Kenya produces an estimated one hundred and fifteen thousand metric tons of avocados annually. Out of this, seventy percent are grown by small scale farmers. The local market has been a major beneficiary of these avocados, but lately, this has changed drastically. Many farmers have begun commercializing to the export market thanks to new variety; Hass,which has high demand in the European market. Other varieties grown are Fuerte and Pinkerton. Initiatives by the Kenyan government have seen a major boost to the avocado industry to fully comply with global market standards and regulations. KEPHIS has been actively involved in monitoring and educating farmers and exporters. Increased investment by county governments also plays an important role in boosting farmers who have consistently struggled with low prices from middlemen.
For instance, Murang’a County one of avocado growing areas, many farmers have embraced avocado cultivation following the County government initiative of distributing free commercially viable Hass variety seedlings to farmers. They have also directed that the price of one piece of export avocado should be at least 10 Kenya shillings. Boniface Mungai, an avocado farmer in Kawendo village, Kandara sub-county reveals that they used to cultivate fuerte and pinkerston which were not high yielding. Since they embraced Hass variety they have seen an emergence of many buyers such as; Kakuzi, Vegpro, Olvando among others. They have also seen an increase in their yields as well as income. “We cultivate avocados with my brother Stanley Gaithaiya on our family land. At the moment there are close to two hundred trees on our three acre piece of land. Our father was the pioneer of avocados in Kandara as he is the one who introduced them here in 1977. At the time he used to work with Kenya Agricultural Research Institute (KARI) now renamed Kenya Agricultural & Livestock Research Organization (KALRO) as an agricultural officer.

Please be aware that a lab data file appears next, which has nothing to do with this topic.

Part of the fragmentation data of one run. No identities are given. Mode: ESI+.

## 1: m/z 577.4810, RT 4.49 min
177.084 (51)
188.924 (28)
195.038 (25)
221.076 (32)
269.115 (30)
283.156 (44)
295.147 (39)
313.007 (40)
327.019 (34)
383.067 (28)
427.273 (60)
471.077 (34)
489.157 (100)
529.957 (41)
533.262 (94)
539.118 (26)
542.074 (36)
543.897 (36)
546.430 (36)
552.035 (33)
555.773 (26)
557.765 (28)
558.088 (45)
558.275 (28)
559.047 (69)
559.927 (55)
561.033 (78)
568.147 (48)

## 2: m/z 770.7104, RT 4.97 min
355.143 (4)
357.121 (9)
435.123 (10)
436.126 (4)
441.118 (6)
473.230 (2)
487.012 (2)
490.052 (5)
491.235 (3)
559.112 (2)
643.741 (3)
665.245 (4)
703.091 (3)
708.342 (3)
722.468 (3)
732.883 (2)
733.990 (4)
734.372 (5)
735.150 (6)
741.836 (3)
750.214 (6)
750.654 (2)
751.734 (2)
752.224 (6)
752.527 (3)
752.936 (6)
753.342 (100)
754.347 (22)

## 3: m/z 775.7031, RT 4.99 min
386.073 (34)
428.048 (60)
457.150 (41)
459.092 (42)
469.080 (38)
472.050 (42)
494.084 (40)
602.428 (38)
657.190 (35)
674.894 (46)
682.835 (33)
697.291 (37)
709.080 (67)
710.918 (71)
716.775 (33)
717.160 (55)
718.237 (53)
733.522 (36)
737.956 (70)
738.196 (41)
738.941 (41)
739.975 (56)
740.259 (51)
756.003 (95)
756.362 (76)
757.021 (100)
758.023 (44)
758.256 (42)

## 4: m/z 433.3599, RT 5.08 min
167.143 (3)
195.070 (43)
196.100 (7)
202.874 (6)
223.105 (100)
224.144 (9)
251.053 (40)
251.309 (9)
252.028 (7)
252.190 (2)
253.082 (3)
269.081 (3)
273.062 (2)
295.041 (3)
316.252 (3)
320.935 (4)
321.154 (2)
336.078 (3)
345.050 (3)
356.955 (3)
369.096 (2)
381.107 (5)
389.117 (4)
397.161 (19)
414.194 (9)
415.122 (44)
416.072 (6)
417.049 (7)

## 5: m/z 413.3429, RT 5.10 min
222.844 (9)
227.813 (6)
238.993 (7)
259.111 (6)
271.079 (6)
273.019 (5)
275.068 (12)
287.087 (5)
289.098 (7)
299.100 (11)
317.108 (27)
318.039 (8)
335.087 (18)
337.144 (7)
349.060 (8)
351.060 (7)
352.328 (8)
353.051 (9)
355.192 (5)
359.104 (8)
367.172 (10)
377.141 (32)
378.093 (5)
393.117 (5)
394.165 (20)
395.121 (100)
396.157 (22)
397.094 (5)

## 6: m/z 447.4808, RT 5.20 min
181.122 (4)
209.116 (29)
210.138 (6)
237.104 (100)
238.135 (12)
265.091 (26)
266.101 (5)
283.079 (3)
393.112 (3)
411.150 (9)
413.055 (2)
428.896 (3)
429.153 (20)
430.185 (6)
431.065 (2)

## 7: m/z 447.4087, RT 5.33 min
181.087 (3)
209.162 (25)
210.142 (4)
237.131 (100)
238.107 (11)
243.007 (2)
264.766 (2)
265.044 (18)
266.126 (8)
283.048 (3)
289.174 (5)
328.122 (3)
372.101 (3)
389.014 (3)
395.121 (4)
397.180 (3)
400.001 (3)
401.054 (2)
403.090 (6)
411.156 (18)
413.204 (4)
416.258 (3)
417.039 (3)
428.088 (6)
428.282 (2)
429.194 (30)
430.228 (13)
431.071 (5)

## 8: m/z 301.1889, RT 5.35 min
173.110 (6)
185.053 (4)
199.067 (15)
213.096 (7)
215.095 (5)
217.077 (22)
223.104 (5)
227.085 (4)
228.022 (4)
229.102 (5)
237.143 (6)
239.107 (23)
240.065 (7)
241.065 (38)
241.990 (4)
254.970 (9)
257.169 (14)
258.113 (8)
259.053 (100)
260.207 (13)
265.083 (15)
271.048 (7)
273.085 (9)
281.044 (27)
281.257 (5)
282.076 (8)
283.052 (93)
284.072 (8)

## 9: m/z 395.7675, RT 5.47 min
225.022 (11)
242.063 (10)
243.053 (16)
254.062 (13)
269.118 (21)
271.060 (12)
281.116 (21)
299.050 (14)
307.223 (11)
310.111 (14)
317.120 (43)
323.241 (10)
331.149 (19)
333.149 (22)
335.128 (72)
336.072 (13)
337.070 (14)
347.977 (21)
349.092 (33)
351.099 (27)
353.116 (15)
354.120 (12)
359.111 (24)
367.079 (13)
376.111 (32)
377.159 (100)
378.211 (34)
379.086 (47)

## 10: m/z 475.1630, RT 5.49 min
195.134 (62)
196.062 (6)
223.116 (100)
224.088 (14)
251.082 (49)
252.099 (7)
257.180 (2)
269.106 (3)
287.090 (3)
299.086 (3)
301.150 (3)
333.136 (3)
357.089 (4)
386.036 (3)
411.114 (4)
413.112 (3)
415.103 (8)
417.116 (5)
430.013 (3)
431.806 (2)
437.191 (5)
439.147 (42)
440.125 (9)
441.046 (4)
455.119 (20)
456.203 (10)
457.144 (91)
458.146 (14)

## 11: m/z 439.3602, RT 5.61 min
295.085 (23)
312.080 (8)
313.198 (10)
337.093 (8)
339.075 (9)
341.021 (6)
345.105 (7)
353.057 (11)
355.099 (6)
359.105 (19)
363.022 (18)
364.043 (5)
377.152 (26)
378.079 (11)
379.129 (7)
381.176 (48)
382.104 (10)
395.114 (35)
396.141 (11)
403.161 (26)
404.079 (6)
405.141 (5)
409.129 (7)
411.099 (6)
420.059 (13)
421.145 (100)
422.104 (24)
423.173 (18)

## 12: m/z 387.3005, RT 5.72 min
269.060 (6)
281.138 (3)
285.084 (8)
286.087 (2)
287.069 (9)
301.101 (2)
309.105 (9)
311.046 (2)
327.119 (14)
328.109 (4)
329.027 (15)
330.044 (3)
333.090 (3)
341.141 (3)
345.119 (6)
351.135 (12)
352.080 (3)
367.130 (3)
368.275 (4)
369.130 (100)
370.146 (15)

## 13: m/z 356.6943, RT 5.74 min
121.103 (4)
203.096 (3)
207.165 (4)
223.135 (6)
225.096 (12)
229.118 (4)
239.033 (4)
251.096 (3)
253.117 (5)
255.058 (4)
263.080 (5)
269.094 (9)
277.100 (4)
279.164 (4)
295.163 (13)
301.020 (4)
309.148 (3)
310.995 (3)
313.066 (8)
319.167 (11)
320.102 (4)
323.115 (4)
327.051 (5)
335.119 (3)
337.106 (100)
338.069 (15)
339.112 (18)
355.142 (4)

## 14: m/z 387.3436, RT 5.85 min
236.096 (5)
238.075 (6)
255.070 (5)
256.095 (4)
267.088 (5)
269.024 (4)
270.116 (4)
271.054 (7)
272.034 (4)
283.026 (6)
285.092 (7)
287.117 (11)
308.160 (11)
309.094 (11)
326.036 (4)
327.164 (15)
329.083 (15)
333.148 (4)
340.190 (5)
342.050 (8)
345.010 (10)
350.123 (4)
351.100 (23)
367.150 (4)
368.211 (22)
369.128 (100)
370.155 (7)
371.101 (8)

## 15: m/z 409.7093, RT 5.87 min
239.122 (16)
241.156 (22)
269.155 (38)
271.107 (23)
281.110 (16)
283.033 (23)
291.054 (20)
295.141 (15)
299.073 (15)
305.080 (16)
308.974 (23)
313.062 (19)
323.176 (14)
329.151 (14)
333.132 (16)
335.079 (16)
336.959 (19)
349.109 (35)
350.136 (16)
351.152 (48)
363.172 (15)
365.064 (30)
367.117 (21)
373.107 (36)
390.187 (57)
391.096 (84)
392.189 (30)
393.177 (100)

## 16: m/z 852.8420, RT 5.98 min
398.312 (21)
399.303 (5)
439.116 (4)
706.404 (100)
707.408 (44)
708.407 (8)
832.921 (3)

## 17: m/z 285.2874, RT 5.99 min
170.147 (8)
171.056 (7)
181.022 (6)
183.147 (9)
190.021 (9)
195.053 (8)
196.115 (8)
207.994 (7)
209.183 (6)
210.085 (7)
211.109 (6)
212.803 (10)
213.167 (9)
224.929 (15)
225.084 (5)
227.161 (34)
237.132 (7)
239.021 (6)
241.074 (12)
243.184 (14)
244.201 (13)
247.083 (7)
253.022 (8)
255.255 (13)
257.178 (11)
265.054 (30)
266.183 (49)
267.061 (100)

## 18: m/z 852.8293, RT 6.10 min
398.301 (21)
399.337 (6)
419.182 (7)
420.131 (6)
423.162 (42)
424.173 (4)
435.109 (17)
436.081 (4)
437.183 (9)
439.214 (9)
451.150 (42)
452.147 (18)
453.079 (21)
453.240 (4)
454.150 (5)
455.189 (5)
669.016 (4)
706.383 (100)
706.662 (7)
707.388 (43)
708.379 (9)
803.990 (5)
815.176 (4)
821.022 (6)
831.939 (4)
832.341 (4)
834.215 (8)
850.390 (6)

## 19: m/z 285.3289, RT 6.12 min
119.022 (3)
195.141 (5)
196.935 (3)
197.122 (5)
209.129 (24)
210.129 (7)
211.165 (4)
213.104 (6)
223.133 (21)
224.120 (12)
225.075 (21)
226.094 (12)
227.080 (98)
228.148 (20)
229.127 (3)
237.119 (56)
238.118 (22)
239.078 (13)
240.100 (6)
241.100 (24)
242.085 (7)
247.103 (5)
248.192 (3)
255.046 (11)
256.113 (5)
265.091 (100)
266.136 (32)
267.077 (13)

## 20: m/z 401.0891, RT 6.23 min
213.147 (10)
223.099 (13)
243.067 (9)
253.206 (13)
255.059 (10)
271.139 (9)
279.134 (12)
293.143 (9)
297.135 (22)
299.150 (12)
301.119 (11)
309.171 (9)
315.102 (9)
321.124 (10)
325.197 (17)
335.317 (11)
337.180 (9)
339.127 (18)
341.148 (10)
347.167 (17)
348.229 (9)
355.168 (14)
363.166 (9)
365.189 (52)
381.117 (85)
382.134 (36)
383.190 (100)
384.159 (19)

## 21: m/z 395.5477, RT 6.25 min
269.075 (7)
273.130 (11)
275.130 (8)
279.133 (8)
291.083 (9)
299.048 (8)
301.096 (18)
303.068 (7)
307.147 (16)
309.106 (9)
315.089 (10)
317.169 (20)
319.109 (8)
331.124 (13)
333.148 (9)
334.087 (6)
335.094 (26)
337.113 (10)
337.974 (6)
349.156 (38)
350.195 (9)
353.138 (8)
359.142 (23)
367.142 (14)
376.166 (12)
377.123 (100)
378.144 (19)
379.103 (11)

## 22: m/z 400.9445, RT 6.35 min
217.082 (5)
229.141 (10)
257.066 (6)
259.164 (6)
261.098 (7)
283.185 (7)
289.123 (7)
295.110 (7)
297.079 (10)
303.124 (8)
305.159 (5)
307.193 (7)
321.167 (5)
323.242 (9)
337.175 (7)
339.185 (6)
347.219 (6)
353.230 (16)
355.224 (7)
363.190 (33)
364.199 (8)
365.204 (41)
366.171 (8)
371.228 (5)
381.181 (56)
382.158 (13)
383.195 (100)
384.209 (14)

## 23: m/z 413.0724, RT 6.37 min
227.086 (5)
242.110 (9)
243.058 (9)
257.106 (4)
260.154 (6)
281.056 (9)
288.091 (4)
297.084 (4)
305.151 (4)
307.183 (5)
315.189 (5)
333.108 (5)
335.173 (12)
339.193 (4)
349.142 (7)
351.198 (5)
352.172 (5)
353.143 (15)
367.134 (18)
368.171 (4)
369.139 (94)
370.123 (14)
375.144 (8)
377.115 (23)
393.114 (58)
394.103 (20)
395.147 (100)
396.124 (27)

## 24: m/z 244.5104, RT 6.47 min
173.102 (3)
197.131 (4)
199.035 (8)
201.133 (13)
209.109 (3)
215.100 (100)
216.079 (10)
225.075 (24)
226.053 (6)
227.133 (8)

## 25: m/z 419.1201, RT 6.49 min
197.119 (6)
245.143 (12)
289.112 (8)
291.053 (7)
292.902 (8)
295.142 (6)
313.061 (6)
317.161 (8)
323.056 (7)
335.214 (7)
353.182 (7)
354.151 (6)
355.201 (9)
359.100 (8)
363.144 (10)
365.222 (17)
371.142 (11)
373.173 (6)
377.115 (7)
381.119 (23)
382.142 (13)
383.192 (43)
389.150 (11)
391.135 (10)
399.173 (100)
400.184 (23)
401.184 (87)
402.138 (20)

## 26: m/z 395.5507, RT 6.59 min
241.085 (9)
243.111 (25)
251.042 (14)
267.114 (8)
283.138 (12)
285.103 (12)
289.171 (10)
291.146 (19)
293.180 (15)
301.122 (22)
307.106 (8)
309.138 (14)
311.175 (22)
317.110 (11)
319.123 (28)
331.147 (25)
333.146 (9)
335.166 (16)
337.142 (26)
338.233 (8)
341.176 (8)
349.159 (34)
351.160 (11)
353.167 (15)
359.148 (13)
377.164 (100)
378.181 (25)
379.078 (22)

Most people in this area used to depend on coffee as their source of livelihood,” Boniface said. He attests that avocados are easy to grow unlike other fruits as they do well in different types of soil and do not require a lot of water and attention.They are fairly resistant to drought and average distributed rainfall is adequate for proper crop plant development. There are two ways of planting avocados. First they are planted as seedlings which involve digging huge holes to retain water when the plants are young for a better growth. Manure is also required during their initial stages for a strong and better root development. The second method is planting the ordinary avocado seeds. “Currently we are top working on the already existing trees. Top working entails cutting a whole tree and when it starts to shoot up again, we graft the emerging branches with the Hass variety to achieve a new tree which is highly productive,” Mungai elucidated.
Grafted avocados trees take close to three to four years to be ready for fruiting and fruits can be harvested to a period of four months. On average a single tree can yield to a maximum of 500 fruits in a season. The harvesting season for the fruit in this region is between the months of March to June.
Boniface attests that for them to have a bumper harvest, they usually have to crop manage their plant to the latter. This involves removing excess branches which reduces yields and application of ash to control mites which feeds on the base of the trees causing them to rot and eventually to dry. White flies are a major challenge they grapple with and to control them, they do regular sprays as well use traps. On their three acre piece of land, he reveals that they garner an average of two hundred and fifty thousand shillings in a season. ”We usually sell at forty shillings a kilogram to the established companies in the area and sometimes seven shillings per fruit to middlemen who transports the fruits to Nairobi, Thika and other major towns,” he said. A part from growing avocados for sale, they run an avocado nursery as well. This entails planting ordinary avocado seeds in small black polythene paper bags and once they sprout and attain a height of three centimeter, they graft with the scion of the Hass variety before transplanting and selling the rest. This process takes a period of four months for the grafted plants to be ready for planting. Mungai is quick to note that the demand for grafted avocados has increased by a great margin and they are receiving orders from various people within Murang’a County as well as Kiambu County. “Currently, we are now diversifying to macadamia which is proving to be highly marketable,” Mungai concluded.